I have been a type 1 diabetic for 8 years now, currently almost 19 years old and I have to say that apart of little adjustments, I didn't much change my diet with Diabetes.
    Now, after a hard period of diabetes management and some denial (I don't think I'm the only one out here that had a rough time in his teen years) I got back taking care of my Diabetes like I should.
    The main reason of the hard period I had was that I wanted to be just like everyone else and not having to think about counting carbs, timing insulin, etc...
    At the beginning of that period I had a great time and I was enjoying life and my bad BG levels weren't really bothering me at the time but when the time passed by I was often tired, couldn't concentrate and I was getting sick of the hypo's and hyper's I was having, so I decided to ACCEPT my diabetes and wanted to understand it so that I could maybe combine a great quality of life AND great diabetes management (Is that even possible ;') ? ) That basically was my motivation for changing and so I started working my way up to a better Hba1C, which was at 7,9 at the time and you might say that's not that high but let me remind you that going up and down from 3 mmol to 13 mmol also counts up to a Hba1C of 7,9.

    Now you might be thinking why I'm telling you all this but one of my 'goals' was to achieve better Diabetes management without changing my diet too much because I didn't thought, and I still don't, that I was eating bad or too much.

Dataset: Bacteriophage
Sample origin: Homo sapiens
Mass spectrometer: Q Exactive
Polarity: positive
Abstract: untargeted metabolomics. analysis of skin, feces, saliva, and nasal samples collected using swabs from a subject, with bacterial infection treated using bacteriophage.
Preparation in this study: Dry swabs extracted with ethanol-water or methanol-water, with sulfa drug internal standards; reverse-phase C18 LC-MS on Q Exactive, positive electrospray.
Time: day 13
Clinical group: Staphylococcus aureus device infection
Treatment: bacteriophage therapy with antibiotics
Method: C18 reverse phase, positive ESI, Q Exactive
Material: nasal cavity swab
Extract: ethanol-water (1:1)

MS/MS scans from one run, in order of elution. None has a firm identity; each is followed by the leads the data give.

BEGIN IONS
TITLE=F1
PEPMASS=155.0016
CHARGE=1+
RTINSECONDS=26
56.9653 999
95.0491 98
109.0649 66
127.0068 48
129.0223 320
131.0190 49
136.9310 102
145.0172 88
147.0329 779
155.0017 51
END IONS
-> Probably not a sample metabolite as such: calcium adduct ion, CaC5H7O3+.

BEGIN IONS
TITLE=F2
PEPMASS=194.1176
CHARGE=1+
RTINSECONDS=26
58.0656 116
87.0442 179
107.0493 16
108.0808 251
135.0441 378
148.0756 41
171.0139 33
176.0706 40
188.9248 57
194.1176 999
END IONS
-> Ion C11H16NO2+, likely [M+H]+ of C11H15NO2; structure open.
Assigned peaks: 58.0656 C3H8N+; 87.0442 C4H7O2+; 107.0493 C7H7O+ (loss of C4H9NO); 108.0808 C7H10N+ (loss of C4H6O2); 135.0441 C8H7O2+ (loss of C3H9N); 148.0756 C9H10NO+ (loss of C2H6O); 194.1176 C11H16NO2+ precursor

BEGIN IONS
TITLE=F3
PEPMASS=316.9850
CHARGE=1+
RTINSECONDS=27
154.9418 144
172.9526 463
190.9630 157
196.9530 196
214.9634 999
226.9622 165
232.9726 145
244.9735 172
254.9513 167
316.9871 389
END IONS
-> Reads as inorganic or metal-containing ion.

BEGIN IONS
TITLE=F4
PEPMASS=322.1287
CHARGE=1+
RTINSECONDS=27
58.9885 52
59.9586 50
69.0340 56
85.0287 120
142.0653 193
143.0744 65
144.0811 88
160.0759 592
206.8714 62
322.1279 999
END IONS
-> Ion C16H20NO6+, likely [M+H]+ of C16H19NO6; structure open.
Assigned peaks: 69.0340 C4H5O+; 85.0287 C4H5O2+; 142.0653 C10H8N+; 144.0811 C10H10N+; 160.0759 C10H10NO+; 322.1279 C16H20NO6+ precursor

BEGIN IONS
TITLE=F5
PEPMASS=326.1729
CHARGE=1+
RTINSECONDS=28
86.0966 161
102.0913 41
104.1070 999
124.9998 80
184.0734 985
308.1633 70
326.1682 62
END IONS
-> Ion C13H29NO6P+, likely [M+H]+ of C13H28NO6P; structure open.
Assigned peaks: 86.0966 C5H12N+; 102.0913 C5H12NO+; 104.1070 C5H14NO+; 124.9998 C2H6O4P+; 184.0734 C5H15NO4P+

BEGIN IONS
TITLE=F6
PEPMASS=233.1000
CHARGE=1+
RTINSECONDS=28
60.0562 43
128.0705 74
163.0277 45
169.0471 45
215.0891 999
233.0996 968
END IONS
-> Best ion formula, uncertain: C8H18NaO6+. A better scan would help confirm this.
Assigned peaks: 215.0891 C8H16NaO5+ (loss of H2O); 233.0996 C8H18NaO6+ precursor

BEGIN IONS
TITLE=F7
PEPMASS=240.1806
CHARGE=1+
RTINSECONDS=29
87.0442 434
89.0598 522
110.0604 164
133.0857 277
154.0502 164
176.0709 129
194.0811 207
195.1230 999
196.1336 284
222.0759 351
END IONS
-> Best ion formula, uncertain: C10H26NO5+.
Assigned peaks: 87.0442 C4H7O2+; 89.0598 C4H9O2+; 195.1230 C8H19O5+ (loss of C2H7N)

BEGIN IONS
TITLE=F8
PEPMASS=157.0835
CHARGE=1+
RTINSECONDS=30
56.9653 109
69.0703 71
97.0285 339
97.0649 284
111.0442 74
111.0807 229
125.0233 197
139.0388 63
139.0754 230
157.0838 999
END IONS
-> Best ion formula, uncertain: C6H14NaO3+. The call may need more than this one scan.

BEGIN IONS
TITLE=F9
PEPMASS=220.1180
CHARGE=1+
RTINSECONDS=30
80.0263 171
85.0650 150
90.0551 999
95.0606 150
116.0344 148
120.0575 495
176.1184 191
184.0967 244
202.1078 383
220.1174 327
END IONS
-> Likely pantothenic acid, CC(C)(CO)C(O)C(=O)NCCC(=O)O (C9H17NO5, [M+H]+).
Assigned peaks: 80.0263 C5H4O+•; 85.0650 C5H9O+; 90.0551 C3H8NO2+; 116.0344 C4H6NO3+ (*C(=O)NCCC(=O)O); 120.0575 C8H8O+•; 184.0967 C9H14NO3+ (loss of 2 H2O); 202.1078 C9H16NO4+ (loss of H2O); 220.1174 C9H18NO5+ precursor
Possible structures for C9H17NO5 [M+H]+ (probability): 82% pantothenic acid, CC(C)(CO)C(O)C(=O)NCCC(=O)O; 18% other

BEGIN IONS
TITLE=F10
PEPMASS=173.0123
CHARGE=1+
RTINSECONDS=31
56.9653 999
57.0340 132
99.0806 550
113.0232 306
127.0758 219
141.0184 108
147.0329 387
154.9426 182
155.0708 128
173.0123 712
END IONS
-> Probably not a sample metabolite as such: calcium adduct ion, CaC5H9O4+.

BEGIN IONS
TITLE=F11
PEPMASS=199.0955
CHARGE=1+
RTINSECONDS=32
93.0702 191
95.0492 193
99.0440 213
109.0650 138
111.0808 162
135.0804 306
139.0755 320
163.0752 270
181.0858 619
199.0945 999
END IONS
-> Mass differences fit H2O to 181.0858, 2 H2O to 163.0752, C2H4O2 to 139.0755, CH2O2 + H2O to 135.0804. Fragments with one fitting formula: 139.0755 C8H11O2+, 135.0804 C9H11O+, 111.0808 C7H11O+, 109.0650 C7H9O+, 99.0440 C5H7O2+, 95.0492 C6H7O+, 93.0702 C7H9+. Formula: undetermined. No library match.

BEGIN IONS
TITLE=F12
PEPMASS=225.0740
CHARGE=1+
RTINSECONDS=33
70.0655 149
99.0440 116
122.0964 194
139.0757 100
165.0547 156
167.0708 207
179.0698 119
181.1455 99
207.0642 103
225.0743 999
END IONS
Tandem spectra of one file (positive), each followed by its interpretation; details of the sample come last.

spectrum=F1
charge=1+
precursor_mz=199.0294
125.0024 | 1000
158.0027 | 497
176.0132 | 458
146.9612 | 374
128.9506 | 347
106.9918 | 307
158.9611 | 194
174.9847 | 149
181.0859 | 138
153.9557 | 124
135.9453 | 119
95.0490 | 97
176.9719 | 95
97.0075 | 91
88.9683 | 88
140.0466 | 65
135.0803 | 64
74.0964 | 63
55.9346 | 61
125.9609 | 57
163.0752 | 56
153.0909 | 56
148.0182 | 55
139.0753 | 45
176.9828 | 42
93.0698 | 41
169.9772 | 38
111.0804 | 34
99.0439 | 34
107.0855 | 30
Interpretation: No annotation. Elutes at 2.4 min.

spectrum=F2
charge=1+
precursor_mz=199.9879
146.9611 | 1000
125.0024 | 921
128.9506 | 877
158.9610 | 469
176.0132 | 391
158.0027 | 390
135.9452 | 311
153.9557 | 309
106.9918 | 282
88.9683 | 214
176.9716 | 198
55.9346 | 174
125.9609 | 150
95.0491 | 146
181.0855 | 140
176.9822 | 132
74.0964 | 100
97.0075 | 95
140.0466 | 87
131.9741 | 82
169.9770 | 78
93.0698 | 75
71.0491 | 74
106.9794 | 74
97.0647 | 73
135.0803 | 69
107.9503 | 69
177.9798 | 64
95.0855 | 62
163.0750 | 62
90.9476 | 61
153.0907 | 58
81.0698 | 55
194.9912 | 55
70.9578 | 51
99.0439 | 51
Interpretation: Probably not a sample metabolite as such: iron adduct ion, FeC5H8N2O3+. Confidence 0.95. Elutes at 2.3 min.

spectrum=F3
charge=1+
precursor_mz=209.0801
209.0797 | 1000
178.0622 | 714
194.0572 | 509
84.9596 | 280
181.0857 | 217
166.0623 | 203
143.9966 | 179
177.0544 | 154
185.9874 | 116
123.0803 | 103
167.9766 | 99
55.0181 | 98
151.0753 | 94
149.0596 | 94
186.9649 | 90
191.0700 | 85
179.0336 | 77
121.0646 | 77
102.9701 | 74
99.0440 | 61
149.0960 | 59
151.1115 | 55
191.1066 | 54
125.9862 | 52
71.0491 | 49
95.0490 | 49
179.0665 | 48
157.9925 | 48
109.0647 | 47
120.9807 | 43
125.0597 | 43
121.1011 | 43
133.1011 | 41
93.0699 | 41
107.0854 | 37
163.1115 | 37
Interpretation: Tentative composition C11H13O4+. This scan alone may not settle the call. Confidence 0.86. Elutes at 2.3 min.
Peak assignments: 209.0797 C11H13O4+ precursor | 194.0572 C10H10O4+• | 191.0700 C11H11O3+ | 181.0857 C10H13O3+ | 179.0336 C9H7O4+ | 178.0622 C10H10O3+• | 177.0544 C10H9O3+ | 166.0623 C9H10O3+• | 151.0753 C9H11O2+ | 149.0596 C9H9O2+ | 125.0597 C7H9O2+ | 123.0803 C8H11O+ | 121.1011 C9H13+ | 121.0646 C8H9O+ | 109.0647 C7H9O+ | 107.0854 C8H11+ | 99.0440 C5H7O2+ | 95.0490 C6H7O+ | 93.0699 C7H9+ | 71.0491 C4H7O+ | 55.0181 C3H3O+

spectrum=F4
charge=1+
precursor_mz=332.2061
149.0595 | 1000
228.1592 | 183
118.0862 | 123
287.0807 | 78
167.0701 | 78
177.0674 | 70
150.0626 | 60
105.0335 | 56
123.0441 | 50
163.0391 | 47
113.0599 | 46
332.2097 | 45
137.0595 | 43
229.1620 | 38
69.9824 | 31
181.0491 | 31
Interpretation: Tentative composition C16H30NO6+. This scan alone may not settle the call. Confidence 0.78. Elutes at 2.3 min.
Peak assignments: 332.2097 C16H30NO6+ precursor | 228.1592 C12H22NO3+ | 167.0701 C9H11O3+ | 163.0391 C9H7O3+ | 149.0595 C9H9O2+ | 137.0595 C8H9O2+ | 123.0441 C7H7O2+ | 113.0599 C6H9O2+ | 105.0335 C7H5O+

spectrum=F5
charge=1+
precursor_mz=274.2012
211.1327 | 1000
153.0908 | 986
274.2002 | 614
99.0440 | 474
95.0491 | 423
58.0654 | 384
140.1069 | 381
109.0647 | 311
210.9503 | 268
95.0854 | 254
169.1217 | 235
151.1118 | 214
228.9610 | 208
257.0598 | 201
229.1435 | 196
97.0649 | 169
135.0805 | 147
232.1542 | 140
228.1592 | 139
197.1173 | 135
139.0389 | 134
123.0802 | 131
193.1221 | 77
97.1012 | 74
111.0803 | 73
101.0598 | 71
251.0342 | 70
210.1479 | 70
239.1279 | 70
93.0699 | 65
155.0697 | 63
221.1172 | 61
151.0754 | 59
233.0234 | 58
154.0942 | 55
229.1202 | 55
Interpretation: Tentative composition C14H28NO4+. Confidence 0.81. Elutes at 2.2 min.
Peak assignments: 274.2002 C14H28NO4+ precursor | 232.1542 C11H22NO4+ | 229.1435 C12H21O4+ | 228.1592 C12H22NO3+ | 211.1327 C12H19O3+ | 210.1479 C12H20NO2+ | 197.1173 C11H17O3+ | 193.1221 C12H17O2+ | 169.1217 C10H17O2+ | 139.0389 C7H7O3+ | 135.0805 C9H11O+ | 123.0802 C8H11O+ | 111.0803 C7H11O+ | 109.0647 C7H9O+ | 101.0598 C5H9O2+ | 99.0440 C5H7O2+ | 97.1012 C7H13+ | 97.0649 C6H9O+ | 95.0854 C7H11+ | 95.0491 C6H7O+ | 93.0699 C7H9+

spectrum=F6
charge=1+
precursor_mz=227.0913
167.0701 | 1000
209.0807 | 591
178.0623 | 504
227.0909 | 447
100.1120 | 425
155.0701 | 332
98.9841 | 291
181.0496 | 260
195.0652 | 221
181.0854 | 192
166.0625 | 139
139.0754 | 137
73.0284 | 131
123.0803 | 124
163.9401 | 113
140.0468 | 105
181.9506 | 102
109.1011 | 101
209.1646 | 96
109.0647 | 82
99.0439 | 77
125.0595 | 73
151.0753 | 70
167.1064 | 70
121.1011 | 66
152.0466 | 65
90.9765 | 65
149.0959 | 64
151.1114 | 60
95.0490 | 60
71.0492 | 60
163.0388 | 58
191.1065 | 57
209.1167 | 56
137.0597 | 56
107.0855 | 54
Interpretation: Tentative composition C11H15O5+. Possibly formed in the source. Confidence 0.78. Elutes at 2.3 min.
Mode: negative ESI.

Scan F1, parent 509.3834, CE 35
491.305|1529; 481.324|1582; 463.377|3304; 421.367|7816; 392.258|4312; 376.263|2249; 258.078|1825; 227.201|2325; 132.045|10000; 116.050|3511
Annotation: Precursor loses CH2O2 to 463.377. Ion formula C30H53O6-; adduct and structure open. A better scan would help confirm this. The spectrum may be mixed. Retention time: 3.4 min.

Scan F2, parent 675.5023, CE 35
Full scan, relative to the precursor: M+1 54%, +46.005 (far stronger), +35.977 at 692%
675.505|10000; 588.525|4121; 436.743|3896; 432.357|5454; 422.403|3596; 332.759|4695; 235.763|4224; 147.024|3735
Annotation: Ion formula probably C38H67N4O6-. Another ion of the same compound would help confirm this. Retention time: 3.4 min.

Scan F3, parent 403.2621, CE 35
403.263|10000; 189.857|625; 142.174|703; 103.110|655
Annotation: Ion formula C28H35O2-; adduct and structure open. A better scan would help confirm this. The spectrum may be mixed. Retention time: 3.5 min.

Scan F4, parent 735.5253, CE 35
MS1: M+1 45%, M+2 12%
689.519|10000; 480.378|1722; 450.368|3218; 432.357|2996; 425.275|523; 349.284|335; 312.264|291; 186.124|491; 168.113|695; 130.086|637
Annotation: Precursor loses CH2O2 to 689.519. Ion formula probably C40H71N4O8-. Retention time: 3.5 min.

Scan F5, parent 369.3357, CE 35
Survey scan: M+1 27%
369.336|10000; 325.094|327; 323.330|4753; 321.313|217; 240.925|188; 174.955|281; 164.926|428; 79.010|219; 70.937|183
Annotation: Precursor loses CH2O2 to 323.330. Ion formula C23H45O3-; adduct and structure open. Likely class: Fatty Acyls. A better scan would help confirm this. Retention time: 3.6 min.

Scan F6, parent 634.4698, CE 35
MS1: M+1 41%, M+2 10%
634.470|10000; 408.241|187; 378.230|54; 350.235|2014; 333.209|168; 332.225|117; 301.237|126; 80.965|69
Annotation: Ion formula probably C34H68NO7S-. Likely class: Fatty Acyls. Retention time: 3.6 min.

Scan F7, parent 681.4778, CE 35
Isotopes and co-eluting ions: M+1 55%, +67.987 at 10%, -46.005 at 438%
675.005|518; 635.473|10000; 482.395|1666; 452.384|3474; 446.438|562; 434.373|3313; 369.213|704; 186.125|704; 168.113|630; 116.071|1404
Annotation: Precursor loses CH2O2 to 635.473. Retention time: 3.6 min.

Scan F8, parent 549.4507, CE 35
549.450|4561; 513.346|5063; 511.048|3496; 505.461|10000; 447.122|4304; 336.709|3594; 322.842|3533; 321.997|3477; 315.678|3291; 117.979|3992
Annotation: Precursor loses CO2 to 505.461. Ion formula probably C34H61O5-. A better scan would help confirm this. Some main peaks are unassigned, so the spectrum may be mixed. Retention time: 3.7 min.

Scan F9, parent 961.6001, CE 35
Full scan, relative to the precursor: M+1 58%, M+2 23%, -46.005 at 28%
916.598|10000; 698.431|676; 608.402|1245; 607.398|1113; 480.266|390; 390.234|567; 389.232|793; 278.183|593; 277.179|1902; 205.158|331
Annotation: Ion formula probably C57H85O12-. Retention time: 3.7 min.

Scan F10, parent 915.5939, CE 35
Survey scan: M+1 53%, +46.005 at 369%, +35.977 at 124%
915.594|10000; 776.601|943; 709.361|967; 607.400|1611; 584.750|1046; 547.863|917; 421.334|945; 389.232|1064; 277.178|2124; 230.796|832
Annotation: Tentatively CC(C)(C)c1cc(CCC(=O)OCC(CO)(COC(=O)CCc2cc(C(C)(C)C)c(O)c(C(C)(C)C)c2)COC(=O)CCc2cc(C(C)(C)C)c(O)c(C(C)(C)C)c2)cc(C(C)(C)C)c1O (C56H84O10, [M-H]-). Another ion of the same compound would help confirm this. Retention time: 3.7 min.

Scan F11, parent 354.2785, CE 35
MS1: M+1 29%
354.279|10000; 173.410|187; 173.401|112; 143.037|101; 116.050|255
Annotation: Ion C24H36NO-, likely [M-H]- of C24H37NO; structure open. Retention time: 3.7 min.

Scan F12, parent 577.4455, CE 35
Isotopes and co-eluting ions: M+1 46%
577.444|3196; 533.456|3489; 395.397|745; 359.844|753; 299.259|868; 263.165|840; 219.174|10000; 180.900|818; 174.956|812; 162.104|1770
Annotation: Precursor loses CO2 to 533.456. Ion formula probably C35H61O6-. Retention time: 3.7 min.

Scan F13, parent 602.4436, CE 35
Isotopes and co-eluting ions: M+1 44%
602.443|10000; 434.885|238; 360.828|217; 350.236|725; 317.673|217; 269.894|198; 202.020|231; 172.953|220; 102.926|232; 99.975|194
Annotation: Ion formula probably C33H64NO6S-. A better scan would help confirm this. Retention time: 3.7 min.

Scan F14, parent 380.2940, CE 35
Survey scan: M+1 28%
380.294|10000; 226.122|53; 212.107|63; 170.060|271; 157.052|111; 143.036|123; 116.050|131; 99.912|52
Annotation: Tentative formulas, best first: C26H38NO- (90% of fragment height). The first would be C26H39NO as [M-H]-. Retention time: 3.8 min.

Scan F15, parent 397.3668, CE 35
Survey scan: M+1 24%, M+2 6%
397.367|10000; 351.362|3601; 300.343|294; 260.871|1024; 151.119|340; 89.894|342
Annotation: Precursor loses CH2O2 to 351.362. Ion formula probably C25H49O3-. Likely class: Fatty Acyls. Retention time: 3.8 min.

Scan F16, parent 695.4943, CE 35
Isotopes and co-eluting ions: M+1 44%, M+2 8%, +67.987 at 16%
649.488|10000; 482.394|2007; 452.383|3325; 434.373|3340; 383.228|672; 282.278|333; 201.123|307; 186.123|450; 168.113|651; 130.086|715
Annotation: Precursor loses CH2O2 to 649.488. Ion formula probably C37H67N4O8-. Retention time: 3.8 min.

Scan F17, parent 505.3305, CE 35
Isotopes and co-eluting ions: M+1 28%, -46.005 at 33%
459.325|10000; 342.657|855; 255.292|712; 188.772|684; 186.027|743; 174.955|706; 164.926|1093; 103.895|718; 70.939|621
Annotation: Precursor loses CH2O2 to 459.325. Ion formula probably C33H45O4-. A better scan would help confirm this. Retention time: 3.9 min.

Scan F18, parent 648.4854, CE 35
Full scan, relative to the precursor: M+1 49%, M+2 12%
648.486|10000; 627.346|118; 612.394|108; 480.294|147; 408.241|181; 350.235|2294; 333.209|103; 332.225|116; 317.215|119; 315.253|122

I started keeping track of my BG'S (I got my hands on a libre sensor that helped me so much!!) which was something I haven't had done for a long time and I started fine tuning my basal rates and my carb ratio...
    The only thing I changed is that I started eating the same amount of carbs at a meal to make it a bit easier but that amount was based on what I ate before, I didn't reduce any carbs, besides the low sugar treats that I didn't need so often anymore, which is positive!!
    Now, around 9 months and 3 Hba1C tests later, my Hba1C is back at 6.4!! (7.9 - 7.5 - 6.6 - 6.4) with few hypo's, better moods, less tired and fitter! that allowed me to take cycling to a higher level!!

    All of this has been achieved without changing my diet, basically by learning to understand how to match your insulin with the carbs you eat and understand other factors such as the influence weather, stress, sickness, etc... has on your BG
    And I think I'm even happier than I was when I wasn't taking care of my Diabetes.
    I know it can be hard and I did have to skip some meals due to a rough day or just one of those typical days I lost track of my diabetes and nothing worked out but whenever that occurs you should ask yourself this ; would you rather eat Mexican food with a couple of beers/drinks or have a great night (Blood sugar wise) and get up fresh in the morning.
    Because for me (and it might not be Mexican food in your case but other foods or something else) having Mexican food and a couple of beers is a guaranteed 'horror night'
    I don't know what it is but whenever I eat Mexican food I get so freaking insulin resistant and I end up waking every hour to pee, to drink and to bolus... :(

    Hope this helps you!
     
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  6. Draco16

    Draco16 Type 1 · Well-Known Member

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    Basically his Hba1c results tell us he is not taking the correct amount of insulin for the food he eats. He needs to inject more.